The New Biology
Queen Mary Studies in Intellectual Property series
Edited by Matthew Rimmer and Alison McLennan
Introduction: Inventing Life: Intellectual Property and the New Biology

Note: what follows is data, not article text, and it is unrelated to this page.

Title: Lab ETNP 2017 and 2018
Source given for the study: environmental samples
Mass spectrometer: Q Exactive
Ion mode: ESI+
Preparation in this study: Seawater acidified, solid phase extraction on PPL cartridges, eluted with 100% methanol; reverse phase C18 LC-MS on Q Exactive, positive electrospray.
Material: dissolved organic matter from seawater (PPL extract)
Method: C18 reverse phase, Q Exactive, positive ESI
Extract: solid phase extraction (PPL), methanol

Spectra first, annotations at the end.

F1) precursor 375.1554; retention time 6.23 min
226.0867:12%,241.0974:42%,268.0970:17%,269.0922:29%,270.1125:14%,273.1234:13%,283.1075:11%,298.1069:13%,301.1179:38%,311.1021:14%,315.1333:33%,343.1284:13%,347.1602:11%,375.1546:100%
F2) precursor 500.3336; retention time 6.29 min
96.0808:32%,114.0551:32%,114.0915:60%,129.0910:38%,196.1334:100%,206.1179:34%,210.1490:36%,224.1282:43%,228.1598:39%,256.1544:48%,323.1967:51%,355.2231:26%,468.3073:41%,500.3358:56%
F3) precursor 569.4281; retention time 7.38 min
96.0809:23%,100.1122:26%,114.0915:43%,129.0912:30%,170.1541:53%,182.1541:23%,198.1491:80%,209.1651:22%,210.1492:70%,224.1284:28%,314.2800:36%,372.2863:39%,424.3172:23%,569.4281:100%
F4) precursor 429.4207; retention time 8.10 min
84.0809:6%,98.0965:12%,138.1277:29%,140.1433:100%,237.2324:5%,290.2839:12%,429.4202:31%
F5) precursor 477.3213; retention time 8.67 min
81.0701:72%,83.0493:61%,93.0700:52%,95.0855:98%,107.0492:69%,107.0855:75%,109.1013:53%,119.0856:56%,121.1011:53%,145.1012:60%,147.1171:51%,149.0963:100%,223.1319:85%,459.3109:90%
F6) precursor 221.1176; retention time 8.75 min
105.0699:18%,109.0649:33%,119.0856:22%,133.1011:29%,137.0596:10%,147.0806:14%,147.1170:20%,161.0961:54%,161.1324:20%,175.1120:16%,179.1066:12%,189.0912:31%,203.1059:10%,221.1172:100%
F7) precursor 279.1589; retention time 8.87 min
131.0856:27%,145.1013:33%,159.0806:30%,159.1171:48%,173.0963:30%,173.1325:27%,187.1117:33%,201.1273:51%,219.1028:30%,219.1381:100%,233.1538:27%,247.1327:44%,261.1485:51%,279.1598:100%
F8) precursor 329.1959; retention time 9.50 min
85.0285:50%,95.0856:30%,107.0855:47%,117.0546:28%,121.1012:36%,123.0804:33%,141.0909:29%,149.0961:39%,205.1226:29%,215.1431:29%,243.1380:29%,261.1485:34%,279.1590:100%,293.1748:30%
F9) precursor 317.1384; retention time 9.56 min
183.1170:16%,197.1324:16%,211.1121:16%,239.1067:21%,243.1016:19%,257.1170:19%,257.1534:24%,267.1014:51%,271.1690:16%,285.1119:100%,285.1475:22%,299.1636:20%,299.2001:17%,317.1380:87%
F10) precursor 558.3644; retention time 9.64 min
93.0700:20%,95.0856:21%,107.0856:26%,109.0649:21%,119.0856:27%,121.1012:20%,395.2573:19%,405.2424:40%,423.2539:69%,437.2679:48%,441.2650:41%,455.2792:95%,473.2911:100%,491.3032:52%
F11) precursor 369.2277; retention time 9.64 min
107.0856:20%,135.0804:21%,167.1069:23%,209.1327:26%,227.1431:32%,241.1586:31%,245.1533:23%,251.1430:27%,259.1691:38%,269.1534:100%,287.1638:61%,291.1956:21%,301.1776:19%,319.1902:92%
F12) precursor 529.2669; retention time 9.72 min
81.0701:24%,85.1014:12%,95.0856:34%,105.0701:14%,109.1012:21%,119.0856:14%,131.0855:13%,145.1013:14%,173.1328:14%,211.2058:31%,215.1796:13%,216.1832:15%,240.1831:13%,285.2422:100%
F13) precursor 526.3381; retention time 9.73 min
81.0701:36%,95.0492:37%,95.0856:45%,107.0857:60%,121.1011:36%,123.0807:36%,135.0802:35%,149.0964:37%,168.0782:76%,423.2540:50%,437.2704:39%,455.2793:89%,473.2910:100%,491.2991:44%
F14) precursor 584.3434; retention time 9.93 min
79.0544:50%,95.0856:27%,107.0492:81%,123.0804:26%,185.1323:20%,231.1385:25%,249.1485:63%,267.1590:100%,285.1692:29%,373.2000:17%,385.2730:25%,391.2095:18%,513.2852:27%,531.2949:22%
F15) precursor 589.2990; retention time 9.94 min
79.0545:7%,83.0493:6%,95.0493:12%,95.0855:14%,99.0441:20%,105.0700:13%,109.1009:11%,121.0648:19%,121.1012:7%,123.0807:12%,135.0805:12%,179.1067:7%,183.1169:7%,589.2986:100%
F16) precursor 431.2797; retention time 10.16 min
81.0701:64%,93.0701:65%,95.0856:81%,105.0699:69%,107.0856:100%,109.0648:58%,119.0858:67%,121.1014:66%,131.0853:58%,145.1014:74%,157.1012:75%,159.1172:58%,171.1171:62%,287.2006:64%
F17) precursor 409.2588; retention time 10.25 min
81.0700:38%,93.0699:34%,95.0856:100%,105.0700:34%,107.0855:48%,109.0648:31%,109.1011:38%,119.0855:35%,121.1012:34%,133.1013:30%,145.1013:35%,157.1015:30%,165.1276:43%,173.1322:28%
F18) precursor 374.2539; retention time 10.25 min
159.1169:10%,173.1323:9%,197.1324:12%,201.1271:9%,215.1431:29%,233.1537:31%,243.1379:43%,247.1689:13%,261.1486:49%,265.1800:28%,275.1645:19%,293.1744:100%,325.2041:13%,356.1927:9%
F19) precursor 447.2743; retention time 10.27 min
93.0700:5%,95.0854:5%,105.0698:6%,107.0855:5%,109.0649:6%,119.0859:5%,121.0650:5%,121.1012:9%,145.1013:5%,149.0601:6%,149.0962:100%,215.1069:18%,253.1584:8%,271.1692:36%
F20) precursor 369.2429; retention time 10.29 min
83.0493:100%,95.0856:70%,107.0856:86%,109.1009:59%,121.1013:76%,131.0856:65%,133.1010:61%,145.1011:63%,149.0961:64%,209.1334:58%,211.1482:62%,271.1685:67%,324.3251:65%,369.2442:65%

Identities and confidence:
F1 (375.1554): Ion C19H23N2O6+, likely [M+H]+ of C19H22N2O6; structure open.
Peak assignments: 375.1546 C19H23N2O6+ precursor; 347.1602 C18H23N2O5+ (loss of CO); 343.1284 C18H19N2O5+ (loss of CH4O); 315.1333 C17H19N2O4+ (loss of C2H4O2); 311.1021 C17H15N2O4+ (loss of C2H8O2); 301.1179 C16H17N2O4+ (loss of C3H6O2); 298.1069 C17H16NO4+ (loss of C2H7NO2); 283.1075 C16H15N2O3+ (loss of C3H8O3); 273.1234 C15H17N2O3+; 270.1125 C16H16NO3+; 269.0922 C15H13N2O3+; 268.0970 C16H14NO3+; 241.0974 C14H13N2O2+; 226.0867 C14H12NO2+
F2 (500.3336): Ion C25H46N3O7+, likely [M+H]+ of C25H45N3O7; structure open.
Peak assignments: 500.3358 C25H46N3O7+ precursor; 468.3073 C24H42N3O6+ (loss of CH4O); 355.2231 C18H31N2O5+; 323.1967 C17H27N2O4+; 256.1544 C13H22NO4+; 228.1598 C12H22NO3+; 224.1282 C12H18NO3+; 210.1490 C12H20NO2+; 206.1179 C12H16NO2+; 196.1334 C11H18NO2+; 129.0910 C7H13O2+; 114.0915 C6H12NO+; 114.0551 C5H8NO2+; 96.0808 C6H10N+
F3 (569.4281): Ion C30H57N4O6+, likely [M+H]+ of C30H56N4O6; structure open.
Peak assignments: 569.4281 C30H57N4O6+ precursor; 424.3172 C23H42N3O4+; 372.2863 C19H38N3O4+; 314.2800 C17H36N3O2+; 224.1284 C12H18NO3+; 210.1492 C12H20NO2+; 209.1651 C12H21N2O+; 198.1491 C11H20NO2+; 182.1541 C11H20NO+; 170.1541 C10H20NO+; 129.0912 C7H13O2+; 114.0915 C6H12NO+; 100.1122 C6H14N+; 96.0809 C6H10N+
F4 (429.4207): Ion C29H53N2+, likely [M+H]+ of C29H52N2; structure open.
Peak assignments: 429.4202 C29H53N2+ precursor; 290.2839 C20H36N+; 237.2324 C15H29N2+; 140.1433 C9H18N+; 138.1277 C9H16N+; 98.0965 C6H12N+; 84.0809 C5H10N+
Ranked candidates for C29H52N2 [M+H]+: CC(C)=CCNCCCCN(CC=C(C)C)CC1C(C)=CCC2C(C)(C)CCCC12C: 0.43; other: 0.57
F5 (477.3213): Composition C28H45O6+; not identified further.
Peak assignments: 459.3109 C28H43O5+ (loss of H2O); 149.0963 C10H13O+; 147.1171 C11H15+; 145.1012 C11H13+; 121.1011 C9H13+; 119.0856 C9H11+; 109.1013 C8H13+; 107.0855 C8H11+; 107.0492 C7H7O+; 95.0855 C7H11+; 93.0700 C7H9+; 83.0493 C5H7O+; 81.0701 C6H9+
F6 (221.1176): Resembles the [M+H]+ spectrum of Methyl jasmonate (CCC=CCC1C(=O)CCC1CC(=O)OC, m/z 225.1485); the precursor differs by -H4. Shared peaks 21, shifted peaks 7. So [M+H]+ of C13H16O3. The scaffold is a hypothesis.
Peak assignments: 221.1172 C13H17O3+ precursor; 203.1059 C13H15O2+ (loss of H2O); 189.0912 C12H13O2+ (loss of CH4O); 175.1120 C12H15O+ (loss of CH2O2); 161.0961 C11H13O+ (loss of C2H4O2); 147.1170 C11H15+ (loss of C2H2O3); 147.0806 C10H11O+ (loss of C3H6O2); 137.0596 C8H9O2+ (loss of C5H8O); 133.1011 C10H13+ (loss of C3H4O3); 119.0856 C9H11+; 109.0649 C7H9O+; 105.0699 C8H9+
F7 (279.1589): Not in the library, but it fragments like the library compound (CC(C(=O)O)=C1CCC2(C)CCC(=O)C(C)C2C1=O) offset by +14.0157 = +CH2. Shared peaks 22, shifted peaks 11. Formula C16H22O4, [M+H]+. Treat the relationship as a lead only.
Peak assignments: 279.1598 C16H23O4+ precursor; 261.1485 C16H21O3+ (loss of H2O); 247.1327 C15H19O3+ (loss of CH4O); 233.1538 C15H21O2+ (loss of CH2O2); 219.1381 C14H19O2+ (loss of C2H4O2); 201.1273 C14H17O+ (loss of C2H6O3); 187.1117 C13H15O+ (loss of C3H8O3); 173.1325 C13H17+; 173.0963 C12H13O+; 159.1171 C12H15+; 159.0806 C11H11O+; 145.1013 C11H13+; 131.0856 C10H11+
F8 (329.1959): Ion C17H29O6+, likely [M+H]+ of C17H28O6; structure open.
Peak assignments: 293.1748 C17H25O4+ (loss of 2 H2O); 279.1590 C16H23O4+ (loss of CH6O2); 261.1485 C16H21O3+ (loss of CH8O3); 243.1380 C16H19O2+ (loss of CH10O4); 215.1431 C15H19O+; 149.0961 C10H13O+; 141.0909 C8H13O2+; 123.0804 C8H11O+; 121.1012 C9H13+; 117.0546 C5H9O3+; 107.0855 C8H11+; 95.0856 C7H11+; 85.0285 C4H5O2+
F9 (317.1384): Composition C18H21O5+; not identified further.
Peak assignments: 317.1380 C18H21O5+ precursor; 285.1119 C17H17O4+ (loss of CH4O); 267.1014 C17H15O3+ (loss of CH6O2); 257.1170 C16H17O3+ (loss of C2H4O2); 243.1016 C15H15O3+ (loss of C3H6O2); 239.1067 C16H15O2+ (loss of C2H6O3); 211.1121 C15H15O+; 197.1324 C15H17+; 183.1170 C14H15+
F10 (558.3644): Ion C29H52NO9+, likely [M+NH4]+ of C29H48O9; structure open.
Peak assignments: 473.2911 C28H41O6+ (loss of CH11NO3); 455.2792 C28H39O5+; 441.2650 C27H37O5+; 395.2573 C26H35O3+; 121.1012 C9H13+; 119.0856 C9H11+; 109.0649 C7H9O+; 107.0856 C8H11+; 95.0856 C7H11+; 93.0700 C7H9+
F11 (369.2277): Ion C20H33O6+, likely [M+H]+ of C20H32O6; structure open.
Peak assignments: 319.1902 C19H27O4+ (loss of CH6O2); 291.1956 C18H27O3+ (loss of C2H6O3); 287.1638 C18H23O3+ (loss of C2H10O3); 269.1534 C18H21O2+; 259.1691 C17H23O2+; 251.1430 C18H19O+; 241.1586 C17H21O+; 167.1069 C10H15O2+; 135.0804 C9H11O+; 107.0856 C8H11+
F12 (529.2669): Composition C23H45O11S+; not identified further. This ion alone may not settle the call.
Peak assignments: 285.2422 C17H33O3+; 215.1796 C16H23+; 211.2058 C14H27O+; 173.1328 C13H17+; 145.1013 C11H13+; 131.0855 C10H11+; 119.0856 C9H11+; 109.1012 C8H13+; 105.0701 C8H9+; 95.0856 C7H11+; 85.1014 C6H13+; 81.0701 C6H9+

Alison McLennan and Matthew Rimmer The Human Genome Project represented the ﬁrst foray into ‘Big Science’ by the medical and the biological science communities.1 The initiative was promoted as ‘the moon shot of the life sciences’, the ‘holy grail of man’, ‘the code of codes’, and ‘the book of life’.2 On 14 March 2000, United States President Bill Clinton and British Prime Minister Tony Blair made a joint announcement of the sequencing of the human genome.3 In February 2001, Nature and Science published rival papers reporting the sequence of the 3.2 billion base pair human genome. The Nature paper was by the publicly funded International Human Genome Sequencing Consortium,4 while the Science paper was by the private company Celera Genomics – led by J. Craig Venter.5 So what has changed in biological research since this milestone? In 2003, Francis Collins and his collaborators reﬂected that the success of the Human Genome Project has inspired a raft of new large-scale biology projects: ‘Large-scale genomic enterprises now extend well beyond straightforward sequencing, as witnessed by the recent launch from our own funding agencies of other large-scale biology initiatives involving functional genomics, structural biology, microbial genomics and proteomics, and haplotype 1 2 3 4 5 Galison, Peter and Bruce Hevly (eds) (1992), Big Science: The Growth of Large-Scale Research, Stanford, CA: Stanford University Press. Cook-Deegan, R. (2001), ‘Hype And Hope’, American Scientist, 89, 62. Clinton, W. and T. Blair (2000), ‘Joint Statement by President William Clinton and Prime Minister Tony Blair of...